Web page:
Why the Skin Needs Moisturizing

As part of its natural process, in a perfect world, the skin should be able to keep itself hydrated. In reality, however, irritants such as harsh cleansing products and excess exposure to environmental elements can upset the skin's natural balance. The conditions often remove the protective oil-based products in the skin, thereby decreasing the effectiveness of its barrier. Because water can then evaporate from the skin more easily, the result can be drier skin- hence, the need for moisturizers.

Like toning, there are disagreements among experts about the necessity of moisturizing. Most agree that it is a necessary component of a daily skincare routine, but others put forth the following arguments. First, they recommend moisturizing only for people with dry skin. If you have normal or oily skin, you naturally are producing enough (or too much) moisture for your skin. Additionally, most people are using advanced skincare products with active ingredients meant to reduce or prevent the signs of aging. These products generally contain moisturizing components as part of their ingredients, so it's not necessary to apply another product.

  • If extenuating circumstances such as exposure to dry climate or frequent water exposure, people with normal skin may want to consider it part of their daily regimen.
  • If you feel the need to moisturize, buy products that are oil-free or water-based. Moisturizers with oil in their ingredients tend to clog the pores of your skin.
  • When applying, use upward and outward strokes.


Emulsion-based moisturizers have a mixture of oil-based products and water. As oil and water don't mix, additives referred to as surfactants are added to stabilize the mixture. In this way, the product won't separate. Depending on the water-to-oil ratio, emulsions can be referred to as oil-in-water or water-in-oil. To be deemed "water-based," the amount of water added to the mixture must be greater than the amount of oil-soluble substance added.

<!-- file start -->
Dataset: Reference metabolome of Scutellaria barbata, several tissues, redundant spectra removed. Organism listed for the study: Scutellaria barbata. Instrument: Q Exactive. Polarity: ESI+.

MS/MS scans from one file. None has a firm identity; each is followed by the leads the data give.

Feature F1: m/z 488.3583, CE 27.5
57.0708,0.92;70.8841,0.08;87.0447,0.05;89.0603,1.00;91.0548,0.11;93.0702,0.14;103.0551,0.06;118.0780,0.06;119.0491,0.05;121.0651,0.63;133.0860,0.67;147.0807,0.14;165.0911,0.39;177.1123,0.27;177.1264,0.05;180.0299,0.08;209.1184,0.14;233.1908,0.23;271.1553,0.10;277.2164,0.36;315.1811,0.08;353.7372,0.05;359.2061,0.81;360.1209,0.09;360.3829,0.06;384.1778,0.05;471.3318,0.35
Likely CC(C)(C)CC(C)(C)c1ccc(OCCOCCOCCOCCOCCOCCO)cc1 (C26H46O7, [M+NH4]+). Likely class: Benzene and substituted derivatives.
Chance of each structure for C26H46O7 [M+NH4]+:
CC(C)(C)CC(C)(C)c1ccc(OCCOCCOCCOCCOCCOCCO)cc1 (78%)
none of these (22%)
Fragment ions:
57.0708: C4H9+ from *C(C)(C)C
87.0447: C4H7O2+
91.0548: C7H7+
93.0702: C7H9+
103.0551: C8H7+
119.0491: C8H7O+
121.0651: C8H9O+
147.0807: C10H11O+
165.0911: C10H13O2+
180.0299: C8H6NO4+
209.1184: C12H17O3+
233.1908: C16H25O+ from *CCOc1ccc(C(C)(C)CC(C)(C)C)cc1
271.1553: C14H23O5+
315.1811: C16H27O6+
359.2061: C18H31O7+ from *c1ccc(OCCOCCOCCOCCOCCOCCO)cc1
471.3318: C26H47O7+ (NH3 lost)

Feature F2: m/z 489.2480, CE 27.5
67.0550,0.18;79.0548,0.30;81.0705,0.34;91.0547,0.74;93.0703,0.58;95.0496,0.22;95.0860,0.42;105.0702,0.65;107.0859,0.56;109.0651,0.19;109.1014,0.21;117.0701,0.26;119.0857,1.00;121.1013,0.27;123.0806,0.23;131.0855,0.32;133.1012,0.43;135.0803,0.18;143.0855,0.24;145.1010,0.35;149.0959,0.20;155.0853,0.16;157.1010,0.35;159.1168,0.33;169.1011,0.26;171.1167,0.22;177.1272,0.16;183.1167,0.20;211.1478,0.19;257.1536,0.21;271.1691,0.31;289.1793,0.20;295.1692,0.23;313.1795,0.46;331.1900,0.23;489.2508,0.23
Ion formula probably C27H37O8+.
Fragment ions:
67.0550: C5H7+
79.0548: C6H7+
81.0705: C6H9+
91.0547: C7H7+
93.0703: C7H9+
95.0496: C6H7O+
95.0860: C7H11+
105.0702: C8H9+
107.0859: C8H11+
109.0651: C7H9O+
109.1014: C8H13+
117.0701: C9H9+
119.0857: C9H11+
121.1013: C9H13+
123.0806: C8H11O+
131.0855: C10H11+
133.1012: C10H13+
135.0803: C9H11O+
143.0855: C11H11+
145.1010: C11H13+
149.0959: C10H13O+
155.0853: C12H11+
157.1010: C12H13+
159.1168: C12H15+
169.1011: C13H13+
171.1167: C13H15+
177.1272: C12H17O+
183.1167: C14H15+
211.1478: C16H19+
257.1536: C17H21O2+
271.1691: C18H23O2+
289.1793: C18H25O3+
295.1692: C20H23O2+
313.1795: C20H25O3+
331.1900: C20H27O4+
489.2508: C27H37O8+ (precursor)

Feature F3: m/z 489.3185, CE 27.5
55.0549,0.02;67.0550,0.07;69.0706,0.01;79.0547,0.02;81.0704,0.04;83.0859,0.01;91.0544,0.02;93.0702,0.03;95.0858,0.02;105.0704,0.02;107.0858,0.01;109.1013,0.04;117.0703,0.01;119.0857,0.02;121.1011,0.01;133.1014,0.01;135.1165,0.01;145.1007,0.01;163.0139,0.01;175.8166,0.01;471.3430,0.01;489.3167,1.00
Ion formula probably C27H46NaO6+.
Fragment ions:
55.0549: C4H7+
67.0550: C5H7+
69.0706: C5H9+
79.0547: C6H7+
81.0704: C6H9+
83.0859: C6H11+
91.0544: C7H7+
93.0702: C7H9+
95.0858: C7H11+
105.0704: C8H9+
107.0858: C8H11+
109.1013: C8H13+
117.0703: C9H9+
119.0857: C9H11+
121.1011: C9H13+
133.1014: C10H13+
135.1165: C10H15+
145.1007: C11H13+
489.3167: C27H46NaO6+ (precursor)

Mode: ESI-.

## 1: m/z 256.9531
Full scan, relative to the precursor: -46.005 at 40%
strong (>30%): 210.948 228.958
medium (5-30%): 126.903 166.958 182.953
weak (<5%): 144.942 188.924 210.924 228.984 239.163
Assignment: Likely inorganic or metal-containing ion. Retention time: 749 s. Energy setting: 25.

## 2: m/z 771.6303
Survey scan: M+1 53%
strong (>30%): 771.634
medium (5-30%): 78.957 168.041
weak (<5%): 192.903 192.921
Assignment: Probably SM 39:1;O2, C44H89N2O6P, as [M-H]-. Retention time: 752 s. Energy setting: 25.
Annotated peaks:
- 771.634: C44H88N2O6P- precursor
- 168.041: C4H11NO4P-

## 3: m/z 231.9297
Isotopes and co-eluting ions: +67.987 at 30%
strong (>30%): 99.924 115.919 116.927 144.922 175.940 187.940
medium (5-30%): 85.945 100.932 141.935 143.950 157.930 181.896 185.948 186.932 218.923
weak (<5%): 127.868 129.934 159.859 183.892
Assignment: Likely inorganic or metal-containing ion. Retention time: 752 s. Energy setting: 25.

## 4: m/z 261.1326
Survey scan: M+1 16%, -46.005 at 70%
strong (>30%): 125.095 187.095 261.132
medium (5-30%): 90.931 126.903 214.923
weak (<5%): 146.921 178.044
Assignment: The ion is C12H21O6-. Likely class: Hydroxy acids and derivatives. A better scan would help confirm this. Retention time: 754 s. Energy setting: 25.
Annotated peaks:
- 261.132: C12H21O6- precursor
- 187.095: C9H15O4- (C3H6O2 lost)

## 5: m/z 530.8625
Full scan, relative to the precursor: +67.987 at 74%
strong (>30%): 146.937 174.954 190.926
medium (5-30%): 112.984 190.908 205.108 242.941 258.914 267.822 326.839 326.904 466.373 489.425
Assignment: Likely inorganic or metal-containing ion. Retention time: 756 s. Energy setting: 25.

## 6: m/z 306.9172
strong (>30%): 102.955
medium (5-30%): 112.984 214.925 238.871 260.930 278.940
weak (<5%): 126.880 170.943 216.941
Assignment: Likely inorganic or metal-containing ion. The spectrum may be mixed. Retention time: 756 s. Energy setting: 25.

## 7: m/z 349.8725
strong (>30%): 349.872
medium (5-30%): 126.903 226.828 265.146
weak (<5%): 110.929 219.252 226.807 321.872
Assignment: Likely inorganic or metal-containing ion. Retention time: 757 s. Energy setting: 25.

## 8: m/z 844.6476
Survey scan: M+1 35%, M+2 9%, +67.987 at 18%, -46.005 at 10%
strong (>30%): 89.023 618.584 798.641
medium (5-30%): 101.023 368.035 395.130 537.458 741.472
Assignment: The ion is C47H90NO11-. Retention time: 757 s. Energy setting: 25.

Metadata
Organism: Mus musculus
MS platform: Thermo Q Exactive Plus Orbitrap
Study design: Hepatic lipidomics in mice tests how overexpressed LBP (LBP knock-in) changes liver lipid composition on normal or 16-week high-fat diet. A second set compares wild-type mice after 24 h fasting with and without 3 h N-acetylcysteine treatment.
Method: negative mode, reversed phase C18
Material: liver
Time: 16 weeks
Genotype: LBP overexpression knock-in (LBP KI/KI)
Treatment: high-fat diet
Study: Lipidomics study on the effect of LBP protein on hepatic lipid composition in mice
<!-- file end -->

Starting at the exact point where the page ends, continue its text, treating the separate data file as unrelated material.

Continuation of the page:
Emulsions are useful for skin that produces too little sebum and is therefore very dry. This situation is widespread in women during and after menopause. Oil-in-water emulsions are generally heavier than normal moisturizers and can benefit those with dehydrated skin. If you have normal or oily skin, you should not use these products.


Occlusive moisturizers may include petrolatum, mineral oil, and siloxanes among their ingredients- imagine a Vaseline-type of consistency. Occlusives cover the skin with a waterproof film through which water cannot evaporate or escape. Because occlusive moisturizers can clog pores and may produce other adverse side effects, they should only be employed for dry skin, unresponsive to oil-water emulsions.

For oily skin types

Humectants are made from substances that can trap and hold water. They are designed to attract water either from the environment or from the underlying dermis to the epidermis. Oil-free moisturizers are recommended for people who have normal to oily skin but still feel the need or desire to moisturize.

For dry skin types

Ordinary moisturizing lasts for about an hour or two before dissipating. However, if your skin is dehydrated or if you live in an arid environment, you may want to consider long-lasting moisturizers. They are generally a mix of both humectants, occlusive ingredients and should only be employed for severe dryness.

Regular cleansing is important and when done properly, it serves to remove dirt and grime, remove excess oil on the surface and skin pores, and aid the cell renewal process. It's usually advisable to use water-soluble creams or gels with tepid water or wipe-off lotions.
When you exfoliate, you remove the oldest dead skin cells that can cling to the skin's outermost surface. When it is performed correctly, exfoliation leaves the skin feeling softer and newer-looking. Exfoliation also enhances penetration for expensive facial products like serums. There are two forms of exfoliation: Mechanical Exfoliation The lifeless cells are physically polished off with an abrasive. A salt glow, a body scrub made with sugar, coffee grounds, oatmeal, or skin brushing are all examples of mechanical exfoliation.